Remote Human Settlements in Developed Nations
- New Horizons in Regional Science series
Edited by Andrew Taylor, Dean B. Carson, Prescott C. Ensign, Lee Huskey, Rasmus O. Rasmussen and Gertrude Saxinger
Chapter 11: Contemporary Aboriginal settlements: understanding mixed-market approaches
Judith Lovell, Don Zoellner, John Guenther, François Brouard and J.J. McMurtry INTRODUCTION As the authors in Chapter 7 of this volume have expounded, contemporary public policy making is often based upon the use of data and statistics provided by national agencies through collections such as censuses. These are not altogether ‘fit for purpose’ in relation to the small resident numbers living in contemporary Aboriginal settlements in remote regions of advanced market democracies. On the one hand, the laws of large numbers underpin the power of the data and statistics approach, and quite rationally, policy is made on the basis of understanding what happens at the population level. On the other hand, the economically rational individual choice maker is the conceptual unit by which economic activity is understood by policy makers. Because most public policy is aimed at changing behaviour (Australian Public Service Commission, 2007) the actions of individuals are guided by a series of encouragements and penalties to assist in decision- aking. Results are measured and reported upon at the popum lation level. This produces a paradox – the targets of policies are at the personal level while the understanding of their activities is at the population level. Foucault (2007, pp. 127–9) refers to this as ‘individualising yet totalising’ and a feature of modern government which produces constant tension in the implementation of programmes and policies, articularly p among settlements ‘on the edge’ of developed nations (Carson et al., 2011). It is ironic that it was the application of...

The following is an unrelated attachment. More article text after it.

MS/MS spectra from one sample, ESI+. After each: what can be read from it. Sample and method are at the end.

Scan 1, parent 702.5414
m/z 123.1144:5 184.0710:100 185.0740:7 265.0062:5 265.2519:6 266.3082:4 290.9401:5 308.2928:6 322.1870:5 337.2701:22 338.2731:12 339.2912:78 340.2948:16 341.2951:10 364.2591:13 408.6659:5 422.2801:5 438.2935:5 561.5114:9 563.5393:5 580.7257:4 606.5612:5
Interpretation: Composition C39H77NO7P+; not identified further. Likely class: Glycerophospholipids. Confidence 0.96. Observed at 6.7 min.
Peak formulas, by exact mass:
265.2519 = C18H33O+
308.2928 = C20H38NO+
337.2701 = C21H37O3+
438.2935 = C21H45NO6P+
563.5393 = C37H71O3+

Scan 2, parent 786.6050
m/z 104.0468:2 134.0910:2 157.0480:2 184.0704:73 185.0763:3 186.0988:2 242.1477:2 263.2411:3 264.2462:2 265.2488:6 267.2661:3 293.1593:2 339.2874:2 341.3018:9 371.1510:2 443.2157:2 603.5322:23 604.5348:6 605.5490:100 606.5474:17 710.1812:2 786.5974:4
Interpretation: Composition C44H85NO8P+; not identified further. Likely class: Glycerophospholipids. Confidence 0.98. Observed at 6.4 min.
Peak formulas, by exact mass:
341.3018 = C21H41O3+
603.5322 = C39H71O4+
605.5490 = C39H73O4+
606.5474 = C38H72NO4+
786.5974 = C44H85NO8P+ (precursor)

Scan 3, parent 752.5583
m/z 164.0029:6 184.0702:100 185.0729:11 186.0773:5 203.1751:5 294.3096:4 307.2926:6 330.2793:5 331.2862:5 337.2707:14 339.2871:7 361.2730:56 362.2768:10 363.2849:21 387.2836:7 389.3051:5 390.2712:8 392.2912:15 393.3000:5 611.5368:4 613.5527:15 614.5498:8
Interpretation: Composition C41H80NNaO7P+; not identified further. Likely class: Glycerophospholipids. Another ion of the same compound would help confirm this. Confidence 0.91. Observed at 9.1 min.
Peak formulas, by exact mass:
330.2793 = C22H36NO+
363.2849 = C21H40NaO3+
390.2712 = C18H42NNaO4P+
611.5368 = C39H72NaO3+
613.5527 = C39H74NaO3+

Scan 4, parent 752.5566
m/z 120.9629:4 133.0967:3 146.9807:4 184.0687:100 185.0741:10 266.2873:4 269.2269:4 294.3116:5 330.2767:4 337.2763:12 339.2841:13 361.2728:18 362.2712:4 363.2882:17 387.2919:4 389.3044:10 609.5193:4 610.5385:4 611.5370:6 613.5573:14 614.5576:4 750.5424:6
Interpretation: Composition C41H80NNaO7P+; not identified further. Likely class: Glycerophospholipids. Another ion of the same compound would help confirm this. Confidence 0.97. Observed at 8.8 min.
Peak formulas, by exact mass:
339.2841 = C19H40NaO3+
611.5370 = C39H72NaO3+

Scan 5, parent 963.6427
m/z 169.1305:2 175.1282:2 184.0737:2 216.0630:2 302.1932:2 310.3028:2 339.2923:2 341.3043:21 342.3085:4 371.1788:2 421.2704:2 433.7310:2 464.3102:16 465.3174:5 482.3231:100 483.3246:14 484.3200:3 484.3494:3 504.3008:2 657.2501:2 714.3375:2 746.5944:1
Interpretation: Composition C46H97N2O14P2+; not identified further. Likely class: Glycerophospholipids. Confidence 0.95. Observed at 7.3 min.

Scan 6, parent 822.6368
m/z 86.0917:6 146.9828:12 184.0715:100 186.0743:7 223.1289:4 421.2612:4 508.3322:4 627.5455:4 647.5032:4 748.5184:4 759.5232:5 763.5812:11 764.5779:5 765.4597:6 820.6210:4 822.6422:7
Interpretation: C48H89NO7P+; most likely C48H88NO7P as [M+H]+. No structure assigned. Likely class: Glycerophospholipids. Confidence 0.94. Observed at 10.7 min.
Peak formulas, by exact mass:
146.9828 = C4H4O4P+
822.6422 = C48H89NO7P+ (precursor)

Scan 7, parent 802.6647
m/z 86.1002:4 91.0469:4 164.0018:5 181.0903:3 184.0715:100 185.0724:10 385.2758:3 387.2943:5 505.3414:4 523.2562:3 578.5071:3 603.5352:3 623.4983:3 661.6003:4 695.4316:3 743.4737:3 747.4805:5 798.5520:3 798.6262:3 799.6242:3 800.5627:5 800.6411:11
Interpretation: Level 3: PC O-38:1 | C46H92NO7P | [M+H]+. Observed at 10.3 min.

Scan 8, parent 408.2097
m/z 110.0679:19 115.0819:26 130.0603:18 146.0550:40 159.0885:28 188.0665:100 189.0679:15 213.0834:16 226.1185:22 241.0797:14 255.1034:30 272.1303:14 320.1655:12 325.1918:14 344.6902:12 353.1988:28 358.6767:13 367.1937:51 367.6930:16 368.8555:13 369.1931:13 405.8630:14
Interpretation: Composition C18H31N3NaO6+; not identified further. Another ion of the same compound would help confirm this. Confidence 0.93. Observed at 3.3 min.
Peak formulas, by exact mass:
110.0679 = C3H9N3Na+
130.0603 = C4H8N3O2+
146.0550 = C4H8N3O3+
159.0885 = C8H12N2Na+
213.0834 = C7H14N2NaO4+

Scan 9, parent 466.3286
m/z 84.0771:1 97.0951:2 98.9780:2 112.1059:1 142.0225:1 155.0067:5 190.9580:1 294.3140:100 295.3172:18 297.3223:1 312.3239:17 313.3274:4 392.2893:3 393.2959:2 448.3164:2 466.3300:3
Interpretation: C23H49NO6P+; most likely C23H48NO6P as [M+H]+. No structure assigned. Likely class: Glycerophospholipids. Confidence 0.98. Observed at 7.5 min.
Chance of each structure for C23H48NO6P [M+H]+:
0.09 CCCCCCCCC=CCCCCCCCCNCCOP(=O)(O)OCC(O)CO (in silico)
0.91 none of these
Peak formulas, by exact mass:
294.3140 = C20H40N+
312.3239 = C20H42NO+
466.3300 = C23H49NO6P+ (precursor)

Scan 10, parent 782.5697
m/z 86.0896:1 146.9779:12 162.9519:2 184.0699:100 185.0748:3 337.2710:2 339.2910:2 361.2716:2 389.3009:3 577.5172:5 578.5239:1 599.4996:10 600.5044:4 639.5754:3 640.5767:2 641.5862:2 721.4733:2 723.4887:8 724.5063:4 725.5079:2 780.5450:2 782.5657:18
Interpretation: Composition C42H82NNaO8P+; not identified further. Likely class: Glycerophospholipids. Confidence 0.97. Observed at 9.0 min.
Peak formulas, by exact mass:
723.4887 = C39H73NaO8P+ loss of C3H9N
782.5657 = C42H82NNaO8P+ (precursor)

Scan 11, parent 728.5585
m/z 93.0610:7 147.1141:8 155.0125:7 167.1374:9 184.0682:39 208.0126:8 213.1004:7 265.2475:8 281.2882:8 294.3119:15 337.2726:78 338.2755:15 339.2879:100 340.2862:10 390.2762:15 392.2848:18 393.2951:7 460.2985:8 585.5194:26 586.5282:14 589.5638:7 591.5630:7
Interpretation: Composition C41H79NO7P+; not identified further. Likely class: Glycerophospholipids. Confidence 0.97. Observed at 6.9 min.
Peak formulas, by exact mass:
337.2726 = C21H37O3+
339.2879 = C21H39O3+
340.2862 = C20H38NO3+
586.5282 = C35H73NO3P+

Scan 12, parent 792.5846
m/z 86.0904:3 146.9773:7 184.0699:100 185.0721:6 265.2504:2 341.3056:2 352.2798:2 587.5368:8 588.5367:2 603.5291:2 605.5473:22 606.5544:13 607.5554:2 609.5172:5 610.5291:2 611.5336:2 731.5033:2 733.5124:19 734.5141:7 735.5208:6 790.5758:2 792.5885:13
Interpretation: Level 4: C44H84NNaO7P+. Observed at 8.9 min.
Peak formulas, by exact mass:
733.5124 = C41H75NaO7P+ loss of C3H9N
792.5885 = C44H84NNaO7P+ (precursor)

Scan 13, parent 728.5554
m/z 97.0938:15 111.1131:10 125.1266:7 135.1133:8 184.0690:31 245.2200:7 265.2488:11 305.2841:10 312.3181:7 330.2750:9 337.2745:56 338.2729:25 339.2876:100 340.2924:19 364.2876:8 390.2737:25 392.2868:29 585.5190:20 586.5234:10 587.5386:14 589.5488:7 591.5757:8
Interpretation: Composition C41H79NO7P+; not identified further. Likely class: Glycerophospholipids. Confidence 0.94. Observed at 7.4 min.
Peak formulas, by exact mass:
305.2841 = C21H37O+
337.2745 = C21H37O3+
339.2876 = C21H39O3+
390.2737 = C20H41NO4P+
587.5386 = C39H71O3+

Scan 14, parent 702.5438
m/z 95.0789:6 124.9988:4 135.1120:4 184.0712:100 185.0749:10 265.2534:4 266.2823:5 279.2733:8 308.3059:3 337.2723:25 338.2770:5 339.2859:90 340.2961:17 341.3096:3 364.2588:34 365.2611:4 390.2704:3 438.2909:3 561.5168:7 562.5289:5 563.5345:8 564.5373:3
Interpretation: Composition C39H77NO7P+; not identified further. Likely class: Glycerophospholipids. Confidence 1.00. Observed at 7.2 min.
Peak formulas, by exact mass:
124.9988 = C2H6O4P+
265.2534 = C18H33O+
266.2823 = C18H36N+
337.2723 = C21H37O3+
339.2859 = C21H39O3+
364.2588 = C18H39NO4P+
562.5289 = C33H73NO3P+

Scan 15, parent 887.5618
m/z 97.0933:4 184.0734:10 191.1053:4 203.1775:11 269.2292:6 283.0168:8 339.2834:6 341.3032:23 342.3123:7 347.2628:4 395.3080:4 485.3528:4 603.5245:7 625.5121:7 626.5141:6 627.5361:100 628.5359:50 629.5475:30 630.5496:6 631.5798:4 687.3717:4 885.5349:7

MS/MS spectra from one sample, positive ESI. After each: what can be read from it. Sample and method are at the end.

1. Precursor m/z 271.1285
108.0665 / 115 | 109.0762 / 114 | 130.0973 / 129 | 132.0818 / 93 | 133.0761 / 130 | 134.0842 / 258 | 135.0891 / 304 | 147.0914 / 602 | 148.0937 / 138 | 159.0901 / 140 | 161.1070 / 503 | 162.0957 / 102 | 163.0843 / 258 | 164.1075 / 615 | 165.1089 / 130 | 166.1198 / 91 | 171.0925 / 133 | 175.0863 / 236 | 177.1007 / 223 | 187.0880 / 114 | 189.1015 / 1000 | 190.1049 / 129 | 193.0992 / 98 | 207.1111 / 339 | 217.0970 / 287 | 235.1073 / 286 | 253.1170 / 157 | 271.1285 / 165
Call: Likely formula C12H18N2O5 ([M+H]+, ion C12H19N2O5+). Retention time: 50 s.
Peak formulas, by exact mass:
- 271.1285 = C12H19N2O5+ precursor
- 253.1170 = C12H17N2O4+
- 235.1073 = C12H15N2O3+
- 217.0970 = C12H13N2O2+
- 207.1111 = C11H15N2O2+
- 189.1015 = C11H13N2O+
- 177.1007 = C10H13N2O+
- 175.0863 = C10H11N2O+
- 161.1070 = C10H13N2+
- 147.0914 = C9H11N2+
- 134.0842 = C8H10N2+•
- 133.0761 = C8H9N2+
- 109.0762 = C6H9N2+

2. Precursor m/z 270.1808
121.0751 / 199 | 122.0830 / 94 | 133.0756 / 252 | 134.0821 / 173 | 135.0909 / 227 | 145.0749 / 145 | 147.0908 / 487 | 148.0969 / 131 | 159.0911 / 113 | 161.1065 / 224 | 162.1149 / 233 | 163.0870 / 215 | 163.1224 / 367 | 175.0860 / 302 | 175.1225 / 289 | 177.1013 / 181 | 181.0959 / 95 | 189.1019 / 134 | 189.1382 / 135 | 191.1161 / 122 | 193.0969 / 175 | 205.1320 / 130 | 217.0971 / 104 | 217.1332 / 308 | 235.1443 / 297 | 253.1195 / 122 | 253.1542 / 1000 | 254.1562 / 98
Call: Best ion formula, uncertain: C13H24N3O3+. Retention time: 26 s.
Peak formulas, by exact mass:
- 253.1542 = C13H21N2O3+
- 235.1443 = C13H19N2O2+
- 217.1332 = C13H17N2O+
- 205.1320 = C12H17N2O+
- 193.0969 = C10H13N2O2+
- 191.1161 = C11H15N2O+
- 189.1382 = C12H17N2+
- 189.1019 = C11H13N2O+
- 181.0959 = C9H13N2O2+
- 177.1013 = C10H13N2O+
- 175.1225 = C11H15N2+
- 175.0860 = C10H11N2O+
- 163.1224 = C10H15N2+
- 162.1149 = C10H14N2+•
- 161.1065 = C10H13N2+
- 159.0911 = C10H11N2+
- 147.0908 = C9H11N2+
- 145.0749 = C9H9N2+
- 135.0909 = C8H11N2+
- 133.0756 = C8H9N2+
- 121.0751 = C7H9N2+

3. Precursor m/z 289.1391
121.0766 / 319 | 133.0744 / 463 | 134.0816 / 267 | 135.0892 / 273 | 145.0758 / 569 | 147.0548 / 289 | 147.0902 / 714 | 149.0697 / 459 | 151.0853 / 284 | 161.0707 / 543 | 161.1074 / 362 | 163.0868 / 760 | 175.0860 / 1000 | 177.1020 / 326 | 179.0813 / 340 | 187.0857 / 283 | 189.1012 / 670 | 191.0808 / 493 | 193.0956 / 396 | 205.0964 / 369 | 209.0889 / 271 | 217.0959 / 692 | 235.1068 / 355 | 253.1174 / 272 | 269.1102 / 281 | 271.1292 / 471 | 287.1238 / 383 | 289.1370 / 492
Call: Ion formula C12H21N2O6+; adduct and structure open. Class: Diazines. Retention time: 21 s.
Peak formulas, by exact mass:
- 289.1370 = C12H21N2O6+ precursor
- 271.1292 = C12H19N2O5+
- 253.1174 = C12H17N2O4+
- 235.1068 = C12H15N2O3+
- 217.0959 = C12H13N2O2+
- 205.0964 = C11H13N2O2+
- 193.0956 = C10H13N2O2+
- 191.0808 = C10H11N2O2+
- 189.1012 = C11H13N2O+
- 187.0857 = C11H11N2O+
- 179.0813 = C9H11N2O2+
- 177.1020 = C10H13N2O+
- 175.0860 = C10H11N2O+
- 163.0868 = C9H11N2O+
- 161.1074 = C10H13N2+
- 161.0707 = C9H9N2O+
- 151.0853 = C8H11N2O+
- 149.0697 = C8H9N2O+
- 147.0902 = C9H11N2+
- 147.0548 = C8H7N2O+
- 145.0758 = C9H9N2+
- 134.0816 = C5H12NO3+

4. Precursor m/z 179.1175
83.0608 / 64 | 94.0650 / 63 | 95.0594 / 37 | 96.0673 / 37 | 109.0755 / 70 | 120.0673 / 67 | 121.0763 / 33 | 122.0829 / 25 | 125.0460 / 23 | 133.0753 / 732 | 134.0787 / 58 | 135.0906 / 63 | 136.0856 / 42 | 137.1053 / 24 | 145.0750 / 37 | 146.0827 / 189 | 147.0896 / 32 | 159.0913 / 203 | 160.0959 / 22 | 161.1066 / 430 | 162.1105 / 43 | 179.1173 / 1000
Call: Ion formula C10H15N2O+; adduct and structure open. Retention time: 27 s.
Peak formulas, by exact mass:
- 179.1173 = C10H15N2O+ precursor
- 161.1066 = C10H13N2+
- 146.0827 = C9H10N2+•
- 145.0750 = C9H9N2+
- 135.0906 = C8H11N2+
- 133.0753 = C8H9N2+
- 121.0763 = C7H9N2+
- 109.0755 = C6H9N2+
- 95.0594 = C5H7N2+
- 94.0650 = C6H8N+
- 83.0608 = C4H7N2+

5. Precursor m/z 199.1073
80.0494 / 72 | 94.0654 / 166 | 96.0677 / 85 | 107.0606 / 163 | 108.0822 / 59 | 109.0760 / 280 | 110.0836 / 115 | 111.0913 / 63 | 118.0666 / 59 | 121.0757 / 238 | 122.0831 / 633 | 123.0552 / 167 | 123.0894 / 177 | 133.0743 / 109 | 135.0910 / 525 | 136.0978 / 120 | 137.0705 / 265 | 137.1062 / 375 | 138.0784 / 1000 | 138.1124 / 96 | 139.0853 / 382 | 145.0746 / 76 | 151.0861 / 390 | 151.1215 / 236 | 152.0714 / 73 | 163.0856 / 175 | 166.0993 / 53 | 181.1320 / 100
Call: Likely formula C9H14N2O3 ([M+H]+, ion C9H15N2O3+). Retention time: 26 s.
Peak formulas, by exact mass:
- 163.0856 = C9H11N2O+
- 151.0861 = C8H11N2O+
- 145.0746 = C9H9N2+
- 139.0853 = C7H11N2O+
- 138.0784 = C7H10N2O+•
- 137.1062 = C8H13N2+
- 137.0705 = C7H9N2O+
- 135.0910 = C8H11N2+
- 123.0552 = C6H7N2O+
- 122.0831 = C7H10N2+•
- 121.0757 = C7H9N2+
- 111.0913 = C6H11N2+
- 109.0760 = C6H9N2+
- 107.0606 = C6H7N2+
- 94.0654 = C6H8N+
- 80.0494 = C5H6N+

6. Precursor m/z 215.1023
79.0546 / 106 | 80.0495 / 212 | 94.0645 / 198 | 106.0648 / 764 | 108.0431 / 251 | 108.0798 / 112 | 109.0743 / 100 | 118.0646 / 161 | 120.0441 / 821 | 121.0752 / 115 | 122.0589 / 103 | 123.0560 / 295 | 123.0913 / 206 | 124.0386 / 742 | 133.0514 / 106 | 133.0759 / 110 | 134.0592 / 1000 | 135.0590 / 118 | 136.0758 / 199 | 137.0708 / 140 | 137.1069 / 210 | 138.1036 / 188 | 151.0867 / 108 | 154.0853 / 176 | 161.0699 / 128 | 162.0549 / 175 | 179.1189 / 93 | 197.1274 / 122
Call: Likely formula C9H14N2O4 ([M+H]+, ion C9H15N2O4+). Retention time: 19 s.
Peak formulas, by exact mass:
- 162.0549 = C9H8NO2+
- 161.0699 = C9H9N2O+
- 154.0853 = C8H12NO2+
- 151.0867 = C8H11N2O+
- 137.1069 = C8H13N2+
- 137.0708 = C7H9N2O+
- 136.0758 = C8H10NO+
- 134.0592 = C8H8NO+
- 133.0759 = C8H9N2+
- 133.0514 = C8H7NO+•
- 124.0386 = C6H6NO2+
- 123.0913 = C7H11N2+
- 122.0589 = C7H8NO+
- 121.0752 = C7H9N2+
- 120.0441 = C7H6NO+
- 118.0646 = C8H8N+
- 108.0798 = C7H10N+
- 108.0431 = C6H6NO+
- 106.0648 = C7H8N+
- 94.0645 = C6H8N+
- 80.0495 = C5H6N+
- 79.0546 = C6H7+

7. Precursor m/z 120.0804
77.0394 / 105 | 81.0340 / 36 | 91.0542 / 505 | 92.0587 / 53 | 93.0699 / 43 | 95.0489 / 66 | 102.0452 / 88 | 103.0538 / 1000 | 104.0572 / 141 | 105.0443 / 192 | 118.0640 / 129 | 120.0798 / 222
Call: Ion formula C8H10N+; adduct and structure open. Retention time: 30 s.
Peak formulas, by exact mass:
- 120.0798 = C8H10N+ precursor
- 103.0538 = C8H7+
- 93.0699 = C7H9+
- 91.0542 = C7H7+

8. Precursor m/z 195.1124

You are not authenticated to view the full text of this chapter or article.
Elgaronline requires a subscription or purchase to access the full text of books or journals. Please login through your library system or with your personal username and password on the homepage.
Non-subscribers can freely search the site, view abstracts/ extracts and download selected front matter and introductory chapters for personal use.
Your library may not have purchased all subject areas. If you are authenticated and think you should have access to this title, please contact your librarian.